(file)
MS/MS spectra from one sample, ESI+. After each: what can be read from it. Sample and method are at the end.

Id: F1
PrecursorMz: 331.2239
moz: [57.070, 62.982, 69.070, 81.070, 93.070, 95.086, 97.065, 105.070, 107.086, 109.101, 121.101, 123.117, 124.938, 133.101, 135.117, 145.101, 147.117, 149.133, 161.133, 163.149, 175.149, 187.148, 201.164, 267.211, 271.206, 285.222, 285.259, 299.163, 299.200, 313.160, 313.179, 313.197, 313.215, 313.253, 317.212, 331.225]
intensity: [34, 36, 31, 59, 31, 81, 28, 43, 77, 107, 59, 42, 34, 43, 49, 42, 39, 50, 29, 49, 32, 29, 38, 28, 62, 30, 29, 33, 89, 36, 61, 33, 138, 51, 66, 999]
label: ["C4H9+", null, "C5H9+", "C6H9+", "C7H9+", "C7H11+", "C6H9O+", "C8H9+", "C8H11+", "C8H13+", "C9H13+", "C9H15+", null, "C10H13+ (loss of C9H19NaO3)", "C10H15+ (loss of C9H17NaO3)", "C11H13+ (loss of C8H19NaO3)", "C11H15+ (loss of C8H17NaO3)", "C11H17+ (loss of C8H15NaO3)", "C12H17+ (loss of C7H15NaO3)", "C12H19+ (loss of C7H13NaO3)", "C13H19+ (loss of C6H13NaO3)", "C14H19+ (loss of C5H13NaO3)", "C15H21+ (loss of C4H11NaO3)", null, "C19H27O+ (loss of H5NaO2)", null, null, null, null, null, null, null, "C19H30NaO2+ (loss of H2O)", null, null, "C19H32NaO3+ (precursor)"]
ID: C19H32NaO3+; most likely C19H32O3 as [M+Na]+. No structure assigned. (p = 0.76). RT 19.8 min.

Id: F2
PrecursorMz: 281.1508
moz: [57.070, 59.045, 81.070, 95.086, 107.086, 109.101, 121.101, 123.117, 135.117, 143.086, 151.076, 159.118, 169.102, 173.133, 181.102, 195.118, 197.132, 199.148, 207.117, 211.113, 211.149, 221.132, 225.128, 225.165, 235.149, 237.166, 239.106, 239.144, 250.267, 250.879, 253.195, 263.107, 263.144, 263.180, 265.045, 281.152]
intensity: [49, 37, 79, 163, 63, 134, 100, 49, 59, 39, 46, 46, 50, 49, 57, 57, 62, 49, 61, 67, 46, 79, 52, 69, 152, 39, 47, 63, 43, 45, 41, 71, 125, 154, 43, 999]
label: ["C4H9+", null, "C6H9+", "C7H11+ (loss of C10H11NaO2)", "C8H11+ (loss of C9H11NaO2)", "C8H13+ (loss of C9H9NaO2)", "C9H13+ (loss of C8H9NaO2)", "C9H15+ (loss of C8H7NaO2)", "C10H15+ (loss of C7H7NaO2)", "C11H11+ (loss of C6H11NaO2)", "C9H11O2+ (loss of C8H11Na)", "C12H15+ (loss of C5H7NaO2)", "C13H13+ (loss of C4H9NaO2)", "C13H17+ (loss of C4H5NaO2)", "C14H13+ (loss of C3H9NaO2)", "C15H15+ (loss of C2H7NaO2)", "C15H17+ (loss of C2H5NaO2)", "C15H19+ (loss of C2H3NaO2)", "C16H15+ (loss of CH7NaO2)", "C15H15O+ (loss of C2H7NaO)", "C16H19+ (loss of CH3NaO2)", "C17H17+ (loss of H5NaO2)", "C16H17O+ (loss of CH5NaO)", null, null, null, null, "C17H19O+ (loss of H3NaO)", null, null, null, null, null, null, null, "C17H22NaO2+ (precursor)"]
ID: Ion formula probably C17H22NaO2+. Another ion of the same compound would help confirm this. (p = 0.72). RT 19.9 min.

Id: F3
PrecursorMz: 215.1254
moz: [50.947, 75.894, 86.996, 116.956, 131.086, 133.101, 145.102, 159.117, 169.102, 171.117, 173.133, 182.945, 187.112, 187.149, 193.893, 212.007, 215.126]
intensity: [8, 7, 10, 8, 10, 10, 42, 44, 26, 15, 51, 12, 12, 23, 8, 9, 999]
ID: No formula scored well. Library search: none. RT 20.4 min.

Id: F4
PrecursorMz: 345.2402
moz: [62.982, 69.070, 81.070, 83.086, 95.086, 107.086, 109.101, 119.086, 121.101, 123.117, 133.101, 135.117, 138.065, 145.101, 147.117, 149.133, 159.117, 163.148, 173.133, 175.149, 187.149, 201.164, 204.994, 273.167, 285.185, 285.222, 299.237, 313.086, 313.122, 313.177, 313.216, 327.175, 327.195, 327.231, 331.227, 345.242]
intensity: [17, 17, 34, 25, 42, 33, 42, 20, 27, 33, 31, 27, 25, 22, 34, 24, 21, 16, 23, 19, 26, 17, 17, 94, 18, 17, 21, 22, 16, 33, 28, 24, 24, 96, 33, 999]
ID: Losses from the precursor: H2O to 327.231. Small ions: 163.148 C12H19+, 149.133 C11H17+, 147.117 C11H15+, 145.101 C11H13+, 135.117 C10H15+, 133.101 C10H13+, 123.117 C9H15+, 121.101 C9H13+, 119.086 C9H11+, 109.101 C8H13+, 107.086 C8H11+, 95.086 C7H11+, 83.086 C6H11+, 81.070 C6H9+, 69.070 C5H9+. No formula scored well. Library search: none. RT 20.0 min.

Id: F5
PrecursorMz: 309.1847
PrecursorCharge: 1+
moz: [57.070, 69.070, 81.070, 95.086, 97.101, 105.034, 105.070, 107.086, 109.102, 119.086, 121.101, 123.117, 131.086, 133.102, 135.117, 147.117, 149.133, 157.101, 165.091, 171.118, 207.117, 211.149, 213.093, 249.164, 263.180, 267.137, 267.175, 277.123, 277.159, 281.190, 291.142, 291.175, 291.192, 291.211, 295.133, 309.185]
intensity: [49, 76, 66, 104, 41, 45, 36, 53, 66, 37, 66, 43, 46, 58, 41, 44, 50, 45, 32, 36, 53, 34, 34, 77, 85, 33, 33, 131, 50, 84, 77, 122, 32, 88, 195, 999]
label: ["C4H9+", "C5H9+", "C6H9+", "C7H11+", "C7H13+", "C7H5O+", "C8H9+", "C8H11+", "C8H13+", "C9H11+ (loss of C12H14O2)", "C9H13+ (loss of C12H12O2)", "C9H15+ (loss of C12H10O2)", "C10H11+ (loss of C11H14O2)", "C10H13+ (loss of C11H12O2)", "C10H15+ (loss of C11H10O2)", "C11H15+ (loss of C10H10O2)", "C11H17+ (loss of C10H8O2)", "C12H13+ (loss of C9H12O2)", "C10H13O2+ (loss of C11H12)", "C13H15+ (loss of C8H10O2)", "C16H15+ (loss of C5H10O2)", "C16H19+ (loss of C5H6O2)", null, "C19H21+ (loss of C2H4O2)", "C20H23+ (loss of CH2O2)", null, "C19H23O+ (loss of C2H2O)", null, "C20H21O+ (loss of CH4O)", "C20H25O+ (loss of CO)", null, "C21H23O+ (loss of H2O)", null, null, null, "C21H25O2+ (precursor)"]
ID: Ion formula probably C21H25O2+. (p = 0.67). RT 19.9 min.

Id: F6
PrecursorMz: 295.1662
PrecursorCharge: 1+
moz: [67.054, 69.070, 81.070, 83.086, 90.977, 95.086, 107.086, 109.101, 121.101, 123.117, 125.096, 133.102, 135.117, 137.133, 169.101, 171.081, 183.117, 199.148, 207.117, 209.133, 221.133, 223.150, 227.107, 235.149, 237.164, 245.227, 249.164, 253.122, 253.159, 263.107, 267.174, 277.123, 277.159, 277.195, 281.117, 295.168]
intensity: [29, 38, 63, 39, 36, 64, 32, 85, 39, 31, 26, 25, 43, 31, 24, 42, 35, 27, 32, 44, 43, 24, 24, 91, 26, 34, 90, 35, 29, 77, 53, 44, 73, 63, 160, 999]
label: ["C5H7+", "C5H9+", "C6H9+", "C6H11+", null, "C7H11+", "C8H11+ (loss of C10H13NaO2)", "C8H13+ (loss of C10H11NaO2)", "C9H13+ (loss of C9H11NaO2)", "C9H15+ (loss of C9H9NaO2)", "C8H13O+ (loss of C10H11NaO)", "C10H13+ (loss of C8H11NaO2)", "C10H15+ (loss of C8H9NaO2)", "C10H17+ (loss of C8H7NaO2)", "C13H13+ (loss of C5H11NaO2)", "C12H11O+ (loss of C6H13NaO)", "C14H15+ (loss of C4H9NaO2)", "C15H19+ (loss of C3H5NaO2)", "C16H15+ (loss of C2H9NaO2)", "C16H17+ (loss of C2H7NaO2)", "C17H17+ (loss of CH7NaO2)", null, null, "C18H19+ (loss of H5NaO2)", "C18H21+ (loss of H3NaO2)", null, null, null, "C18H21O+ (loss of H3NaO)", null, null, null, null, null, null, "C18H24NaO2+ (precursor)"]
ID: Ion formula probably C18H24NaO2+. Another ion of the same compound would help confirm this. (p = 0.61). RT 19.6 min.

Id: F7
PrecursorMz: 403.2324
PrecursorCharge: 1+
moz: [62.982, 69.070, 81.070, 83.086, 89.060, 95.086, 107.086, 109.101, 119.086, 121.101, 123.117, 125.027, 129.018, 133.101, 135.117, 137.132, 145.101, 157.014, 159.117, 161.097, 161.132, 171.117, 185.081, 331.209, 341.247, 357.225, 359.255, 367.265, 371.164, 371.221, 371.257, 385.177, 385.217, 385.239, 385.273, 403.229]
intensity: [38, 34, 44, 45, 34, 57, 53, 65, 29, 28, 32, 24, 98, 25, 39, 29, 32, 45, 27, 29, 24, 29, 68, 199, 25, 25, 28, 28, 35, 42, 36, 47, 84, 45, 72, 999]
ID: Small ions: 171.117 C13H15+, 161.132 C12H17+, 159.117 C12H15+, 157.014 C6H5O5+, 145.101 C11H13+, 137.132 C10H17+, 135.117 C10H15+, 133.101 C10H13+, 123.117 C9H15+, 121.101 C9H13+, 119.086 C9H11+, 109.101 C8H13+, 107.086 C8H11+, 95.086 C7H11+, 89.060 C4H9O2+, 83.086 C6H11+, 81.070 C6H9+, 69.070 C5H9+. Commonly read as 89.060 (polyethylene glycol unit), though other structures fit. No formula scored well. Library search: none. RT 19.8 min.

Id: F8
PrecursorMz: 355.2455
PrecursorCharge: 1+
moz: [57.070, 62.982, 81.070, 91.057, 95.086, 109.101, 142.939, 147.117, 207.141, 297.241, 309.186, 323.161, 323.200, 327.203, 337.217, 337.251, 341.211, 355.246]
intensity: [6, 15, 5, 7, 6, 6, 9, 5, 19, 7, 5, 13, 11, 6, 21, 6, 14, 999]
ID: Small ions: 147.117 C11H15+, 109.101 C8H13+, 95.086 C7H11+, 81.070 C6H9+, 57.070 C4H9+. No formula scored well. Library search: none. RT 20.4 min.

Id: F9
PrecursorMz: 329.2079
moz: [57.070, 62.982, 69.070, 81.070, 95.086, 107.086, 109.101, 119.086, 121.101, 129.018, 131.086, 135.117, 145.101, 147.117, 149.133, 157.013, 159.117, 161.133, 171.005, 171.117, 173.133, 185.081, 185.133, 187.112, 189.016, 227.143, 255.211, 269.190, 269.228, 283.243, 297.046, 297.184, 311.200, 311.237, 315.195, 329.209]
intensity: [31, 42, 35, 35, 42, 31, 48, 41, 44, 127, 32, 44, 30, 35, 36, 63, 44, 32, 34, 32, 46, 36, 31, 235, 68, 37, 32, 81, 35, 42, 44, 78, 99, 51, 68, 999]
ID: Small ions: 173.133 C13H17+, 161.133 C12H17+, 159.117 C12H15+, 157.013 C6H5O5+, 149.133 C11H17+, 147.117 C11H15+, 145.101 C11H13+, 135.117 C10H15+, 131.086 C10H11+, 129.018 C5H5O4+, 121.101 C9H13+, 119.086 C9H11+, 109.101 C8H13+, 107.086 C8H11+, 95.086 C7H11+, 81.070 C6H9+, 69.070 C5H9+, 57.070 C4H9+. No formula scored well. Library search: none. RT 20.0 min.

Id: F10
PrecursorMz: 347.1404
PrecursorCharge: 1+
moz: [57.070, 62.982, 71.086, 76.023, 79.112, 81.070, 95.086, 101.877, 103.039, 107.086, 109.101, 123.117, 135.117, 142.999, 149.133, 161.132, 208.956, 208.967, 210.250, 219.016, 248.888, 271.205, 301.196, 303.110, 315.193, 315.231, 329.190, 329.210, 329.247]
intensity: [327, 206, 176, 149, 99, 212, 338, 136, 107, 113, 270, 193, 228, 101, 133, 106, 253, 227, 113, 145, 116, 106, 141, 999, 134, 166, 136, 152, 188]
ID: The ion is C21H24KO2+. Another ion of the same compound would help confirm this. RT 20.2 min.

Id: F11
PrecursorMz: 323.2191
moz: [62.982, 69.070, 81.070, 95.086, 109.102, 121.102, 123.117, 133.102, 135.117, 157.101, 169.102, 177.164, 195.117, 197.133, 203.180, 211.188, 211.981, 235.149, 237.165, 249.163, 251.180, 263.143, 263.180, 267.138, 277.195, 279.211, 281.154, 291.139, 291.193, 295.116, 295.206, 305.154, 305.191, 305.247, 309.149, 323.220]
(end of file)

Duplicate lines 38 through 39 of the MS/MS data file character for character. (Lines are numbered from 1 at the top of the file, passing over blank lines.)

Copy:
Id: F7
PrecursorMz: 403.2324